How do we understand health in relation to society? What role does culture play in shaping our experiences of, and orientation to, health and illness? How do we understand medicine and medical treatment within a sociological framework?


Rebecca DimondJacqueline Hughes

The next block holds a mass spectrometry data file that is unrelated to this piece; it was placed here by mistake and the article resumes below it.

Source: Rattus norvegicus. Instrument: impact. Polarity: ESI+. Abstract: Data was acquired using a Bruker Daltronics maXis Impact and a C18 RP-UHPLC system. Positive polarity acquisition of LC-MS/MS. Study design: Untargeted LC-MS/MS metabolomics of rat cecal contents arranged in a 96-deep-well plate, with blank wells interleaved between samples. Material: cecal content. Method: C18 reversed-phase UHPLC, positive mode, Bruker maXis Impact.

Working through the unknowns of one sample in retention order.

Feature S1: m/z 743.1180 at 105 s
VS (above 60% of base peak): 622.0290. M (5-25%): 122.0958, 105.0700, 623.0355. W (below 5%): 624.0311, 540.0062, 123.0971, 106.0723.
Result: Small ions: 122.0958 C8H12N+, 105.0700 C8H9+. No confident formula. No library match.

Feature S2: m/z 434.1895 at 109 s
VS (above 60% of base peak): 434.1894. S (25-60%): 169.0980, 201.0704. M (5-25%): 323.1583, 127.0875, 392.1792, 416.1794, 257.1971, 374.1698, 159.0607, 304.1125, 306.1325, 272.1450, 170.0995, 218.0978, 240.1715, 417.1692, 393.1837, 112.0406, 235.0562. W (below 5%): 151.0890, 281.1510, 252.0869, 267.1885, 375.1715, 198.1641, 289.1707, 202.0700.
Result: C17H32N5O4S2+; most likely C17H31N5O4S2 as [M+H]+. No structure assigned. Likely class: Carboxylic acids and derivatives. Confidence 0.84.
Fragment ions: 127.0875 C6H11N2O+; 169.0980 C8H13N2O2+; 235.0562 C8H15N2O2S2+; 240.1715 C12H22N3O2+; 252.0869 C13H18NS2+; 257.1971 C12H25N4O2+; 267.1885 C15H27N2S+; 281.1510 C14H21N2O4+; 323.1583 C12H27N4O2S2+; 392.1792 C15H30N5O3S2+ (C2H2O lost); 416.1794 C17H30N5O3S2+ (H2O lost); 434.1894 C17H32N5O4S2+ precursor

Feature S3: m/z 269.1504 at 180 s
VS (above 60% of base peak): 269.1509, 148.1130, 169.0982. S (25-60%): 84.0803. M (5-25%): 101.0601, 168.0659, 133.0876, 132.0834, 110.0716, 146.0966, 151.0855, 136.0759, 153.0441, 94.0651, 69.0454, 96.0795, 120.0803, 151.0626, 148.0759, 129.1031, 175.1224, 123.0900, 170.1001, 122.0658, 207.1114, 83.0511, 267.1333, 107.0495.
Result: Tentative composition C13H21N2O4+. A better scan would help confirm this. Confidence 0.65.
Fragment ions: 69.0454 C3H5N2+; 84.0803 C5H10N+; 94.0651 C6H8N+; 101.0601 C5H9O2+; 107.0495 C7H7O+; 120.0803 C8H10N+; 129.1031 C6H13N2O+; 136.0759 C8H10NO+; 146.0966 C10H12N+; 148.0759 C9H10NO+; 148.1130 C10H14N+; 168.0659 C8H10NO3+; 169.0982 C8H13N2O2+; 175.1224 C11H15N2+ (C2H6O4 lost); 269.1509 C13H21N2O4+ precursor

Geneticization describes the extension and significance of genetic explanations within medical and social discourse (Lippman, 1991). The concept is associated with the rise of the ‘new genetics’: ‘the body of knowledge and techniques arising since the invention of recombinant DNA technology in 1973’ (Cunningham-Burley and Boulton, 2000: 174). Geneticization refers to the process by which disorders and behaviours deemed ‘problematic’ are increasingly described as genetically determined. The consequence of this genetic essentialism is that research agendas, public policies and resources become oriented towards biological rather than social tenets. From a critical sociological perspective, such discourses are themselves problematic ...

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